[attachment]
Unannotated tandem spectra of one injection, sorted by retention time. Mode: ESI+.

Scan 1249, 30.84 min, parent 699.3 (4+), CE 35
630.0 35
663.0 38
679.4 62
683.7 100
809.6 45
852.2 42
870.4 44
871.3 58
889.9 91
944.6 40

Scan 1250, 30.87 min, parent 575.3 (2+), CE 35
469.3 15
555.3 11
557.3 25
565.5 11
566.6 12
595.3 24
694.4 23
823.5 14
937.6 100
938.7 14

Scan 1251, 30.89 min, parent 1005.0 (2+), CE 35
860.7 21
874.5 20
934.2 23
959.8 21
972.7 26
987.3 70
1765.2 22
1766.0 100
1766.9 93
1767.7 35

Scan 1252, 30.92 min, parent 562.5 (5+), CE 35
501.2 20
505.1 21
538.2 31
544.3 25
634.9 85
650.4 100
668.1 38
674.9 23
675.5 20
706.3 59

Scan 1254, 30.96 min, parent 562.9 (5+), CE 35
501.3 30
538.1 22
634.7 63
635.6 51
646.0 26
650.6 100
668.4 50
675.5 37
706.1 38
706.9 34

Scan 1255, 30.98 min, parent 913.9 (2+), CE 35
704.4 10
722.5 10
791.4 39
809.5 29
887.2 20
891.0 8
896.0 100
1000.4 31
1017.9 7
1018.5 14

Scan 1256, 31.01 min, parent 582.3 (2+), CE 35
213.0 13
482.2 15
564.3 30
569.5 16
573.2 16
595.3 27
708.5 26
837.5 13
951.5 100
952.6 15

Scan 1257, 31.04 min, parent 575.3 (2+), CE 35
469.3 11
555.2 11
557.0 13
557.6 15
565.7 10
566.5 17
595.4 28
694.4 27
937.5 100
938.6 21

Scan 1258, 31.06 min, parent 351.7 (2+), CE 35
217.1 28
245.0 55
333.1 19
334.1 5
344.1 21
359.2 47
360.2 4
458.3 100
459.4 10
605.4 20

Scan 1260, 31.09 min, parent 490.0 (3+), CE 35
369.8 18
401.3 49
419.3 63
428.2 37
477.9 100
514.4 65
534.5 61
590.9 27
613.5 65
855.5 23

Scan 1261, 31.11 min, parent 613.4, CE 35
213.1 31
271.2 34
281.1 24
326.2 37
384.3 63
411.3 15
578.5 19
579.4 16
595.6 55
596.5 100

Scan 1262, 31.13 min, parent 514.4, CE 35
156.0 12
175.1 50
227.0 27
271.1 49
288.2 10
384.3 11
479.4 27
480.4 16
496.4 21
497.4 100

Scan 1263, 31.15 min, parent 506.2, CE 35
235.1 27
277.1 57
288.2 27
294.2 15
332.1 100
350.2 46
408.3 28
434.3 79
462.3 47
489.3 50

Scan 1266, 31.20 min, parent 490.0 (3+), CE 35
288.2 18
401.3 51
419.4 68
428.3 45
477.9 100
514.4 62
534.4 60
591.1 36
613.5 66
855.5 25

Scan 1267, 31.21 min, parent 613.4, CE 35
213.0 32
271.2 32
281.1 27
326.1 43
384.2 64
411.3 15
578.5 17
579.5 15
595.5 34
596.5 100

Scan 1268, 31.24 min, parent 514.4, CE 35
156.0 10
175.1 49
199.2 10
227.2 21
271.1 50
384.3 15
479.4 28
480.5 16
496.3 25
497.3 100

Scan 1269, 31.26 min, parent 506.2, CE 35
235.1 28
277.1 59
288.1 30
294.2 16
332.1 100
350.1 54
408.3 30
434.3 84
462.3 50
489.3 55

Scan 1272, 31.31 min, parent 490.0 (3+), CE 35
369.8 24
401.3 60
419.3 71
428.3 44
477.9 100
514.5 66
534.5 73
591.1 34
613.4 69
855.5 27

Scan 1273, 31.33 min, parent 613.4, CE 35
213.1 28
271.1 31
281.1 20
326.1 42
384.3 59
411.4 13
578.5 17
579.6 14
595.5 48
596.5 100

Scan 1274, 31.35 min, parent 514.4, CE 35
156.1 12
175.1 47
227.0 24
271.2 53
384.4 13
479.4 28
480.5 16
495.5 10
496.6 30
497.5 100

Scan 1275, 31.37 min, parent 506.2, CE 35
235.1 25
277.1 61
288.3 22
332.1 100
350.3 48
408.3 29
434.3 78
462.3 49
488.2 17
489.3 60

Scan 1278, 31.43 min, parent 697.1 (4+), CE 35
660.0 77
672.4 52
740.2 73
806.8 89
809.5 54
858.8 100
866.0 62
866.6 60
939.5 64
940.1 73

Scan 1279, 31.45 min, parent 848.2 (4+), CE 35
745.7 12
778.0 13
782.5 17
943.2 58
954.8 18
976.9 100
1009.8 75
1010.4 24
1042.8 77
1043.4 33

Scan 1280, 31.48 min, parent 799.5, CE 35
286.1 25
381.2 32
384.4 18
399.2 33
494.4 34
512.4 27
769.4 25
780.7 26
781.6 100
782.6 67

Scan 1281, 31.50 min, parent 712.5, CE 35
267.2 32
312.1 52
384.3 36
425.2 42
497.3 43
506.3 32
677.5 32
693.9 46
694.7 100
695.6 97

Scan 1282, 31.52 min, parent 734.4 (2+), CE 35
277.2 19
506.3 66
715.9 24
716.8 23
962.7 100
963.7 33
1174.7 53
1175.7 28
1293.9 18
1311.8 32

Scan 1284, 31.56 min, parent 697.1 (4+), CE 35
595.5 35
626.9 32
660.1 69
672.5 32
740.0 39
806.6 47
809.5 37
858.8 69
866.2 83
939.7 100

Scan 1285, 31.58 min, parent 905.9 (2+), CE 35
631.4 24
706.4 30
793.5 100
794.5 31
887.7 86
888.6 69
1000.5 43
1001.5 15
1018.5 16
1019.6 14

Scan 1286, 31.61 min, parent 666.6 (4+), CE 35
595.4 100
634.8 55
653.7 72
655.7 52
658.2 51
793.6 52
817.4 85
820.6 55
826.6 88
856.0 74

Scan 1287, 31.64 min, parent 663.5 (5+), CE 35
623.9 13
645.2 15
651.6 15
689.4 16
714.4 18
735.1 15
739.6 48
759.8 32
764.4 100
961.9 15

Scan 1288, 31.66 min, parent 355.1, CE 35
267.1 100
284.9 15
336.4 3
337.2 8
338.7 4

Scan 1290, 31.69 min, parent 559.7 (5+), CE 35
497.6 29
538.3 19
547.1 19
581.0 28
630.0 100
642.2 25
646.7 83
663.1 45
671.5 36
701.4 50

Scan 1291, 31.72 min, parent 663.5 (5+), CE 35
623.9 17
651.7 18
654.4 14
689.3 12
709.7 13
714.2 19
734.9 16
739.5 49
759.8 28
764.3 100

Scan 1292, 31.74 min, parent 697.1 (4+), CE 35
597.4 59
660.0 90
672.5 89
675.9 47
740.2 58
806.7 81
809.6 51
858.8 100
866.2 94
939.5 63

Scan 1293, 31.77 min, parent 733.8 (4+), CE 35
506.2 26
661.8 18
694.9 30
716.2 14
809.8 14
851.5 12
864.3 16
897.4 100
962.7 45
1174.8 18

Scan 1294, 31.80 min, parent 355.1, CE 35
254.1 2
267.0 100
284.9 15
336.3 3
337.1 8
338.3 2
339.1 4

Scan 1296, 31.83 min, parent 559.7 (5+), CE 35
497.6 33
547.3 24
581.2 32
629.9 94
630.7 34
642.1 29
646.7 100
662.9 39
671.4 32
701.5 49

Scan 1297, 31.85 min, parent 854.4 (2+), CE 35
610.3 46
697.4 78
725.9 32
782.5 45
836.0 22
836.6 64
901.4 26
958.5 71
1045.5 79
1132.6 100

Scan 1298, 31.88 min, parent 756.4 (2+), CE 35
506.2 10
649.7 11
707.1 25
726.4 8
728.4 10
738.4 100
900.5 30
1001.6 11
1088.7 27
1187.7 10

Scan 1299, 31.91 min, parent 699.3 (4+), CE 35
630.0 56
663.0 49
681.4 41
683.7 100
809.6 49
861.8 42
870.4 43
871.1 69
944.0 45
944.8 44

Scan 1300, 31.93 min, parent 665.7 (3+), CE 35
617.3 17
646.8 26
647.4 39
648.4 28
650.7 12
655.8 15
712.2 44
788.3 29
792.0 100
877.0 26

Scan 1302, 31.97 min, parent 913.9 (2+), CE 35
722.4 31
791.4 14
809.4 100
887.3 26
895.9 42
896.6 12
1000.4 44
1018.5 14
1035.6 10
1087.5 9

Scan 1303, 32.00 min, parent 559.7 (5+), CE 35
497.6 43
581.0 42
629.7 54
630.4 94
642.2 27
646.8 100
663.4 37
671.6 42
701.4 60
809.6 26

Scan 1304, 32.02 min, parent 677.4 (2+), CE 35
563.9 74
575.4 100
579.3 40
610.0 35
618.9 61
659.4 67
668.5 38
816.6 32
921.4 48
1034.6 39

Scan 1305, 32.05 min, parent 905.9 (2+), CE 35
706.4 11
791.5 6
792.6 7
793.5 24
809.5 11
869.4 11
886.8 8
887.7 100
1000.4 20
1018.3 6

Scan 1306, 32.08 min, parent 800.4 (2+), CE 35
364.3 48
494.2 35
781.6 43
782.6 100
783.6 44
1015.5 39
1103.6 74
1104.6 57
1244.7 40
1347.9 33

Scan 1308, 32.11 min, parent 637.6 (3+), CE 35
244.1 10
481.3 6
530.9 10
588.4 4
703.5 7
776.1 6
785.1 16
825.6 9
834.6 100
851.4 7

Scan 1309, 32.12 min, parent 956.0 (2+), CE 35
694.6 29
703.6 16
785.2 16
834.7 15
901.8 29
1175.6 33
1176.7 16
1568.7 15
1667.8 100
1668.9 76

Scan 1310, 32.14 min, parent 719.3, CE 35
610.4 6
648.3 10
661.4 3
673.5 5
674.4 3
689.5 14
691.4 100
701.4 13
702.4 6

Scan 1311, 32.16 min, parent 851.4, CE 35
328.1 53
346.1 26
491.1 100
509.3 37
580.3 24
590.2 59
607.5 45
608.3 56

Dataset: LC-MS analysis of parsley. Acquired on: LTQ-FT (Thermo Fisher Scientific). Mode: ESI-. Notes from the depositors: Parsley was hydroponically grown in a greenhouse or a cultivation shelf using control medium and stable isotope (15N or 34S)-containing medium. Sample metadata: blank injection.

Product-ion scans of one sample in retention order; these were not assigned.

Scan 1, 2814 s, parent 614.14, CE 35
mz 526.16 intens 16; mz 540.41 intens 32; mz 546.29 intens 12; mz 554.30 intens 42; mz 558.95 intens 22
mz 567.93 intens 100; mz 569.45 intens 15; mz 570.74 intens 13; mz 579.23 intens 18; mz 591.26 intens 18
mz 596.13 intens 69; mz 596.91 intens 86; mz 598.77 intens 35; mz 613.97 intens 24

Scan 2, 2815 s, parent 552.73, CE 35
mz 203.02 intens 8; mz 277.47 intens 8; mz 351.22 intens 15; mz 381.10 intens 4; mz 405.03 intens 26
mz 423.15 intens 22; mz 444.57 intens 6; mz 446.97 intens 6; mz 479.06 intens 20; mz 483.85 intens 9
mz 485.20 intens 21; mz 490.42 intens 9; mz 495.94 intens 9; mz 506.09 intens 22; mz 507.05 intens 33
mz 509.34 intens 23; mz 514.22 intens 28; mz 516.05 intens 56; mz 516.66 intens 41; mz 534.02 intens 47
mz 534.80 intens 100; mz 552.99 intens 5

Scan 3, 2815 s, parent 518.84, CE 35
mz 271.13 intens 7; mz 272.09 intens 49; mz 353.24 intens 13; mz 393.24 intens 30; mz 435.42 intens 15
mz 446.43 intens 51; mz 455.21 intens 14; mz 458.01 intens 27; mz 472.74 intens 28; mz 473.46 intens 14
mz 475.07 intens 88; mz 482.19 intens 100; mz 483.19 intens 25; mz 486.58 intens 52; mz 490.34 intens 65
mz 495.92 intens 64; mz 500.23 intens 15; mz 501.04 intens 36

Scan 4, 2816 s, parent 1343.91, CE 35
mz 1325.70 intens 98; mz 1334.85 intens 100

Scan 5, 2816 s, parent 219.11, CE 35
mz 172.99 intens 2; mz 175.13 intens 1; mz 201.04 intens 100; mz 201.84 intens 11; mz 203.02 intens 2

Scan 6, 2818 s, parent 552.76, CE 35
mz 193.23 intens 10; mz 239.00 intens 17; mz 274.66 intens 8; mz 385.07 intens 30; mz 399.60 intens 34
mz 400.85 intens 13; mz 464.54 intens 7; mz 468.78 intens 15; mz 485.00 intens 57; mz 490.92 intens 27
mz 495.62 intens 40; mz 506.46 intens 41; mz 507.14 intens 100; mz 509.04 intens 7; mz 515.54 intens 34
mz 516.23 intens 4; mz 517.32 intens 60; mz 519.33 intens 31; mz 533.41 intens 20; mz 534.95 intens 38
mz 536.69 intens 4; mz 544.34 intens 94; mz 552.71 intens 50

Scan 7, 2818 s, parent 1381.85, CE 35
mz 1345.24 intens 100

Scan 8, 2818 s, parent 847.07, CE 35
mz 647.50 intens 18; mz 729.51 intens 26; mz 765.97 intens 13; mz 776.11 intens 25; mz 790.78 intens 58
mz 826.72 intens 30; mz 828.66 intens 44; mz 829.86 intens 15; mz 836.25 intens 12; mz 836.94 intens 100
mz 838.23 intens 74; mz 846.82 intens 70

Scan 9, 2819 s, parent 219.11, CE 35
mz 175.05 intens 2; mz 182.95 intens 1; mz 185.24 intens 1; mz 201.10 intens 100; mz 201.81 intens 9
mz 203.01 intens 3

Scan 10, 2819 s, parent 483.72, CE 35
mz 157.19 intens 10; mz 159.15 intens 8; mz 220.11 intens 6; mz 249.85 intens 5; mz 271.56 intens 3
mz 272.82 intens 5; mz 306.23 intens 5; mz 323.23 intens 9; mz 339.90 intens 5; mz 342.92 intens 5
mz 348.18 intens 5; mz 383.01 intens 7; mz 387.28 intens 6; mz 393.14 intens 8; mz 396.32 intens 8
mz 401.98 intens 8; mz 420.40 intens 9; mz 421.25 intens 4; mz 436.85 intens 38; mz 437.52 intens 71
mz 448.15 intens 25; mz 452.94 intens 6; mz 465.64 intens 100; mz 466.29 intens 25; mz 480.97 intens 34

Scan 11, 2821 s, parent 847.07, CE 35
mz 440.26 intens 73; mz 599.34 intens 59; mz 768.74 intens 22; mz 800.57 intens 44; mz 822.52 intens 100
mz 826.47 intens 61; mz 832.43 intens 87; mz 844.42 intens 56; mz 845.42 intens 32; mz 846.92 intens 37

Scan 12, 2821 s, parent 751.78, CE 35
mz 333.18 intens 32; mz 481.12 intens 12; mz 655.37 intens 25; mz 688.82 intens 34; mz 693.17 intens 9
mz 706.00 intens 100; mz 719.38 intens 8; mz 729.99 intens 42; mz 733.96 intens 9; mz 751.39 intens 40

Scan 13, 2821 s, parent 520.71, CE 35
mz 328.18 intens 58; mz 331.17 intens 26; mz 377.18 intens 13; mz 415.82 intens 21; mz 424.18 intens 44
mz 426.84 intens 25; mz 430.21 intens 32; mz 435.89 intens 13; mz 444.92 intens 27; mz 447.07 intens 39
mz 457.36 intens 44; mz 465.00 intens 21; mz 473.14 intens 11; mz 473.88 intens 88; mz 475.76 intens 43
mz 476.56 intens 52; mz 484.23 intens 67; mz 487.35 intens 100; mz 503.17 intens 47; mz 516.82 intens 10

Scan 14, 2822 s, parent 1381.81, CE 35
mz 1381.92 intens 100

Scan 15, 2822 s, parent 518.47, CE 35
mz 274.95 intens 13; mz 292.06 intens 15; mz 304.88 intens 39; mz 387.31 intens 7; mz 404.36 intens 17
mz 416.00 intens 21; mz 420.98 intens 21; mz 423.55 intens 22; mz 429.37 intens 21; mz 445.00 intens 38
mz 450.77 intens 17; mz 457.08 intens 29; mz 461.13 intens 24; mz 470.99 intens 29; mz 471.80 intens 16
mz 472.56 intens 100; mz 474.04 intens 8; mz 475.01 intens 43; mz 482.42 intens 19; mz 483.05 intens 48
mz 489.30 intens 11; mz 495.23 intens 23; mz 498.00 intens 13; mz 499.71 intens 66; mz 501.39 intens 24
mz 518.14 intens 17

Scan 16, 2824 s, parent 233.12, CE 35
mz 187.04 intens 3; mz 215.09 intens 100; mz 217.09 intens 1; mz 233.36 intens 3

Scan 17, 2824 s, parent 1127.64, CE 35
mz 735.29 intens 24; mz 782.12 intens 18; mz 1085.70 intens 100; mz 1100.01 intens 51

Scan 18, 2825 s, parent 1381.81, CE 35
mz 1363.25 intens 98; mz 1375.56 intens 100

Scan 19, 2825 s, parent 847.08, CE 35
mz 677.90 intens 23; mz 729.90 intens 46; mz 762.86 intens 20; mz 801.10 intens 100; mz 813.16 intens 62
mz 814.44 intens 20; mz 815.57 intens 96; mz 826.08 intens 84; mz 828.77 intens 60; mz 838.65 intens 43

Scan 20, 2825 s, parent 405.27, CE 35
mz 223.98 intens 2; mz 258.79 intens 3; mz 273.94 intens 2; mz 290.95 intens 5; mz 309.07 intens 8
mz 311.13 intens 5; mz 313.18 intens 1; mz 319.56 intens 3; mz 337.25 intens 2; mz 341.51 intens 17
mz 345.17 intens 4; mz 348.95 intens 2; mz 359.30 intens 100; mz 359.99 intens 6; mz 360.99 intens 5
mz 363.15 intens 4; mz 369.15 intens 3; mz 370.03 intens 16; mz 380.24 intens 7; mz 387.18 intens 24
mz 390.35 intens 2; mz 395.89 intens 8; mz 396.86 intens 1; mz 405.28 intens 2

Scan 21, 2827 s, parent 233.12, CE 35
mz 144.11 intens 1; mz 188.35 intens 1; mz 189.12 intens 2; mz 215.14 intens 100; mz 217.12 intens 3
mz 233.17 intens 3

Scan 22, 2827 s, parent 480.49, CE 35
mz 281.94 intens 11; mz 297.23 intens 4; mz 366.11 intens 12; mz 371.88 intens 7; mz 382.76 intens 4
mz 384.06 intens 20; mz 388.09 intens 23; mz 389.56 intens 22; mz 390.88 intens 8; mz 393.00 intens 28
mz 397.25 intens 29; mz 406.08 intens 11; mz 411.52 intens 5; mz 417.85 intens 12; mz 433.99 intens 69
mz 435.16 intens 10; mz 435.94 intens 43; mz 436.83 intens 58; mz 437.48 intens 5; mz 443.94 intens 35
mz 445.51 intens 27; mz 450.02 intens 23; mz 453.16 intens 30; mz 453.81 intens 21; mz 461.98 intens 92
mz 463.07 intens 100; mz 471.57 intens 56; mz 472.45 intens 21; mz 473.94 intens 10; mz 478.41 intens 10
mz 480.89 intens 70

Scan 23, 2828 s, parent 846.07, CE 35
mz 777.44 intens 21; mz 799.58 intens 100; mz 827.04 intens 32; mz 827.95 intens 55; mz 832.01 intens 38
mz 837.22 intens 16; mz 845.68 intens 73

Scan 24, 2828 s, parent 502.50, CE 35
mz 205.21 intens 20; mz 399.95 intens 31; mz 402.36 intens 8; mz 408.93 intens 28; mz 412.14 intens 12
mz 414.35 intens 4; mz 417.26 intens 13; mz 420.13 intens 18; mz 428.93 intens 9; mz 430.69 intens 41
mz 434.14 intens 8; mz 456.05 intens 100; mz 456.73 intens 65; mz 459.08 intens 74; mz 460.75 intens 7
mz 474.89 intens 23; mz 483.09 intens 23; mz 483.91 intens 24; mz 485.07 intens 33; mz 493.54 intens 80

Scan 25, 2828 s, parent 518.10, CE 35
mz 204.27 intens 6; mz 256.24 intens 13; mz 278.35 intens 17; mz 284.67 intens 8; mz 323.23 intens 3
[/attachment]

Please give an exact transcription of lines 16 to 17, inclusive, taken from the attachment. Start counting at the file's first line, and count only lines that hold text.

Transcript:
557.3 25
565.5 11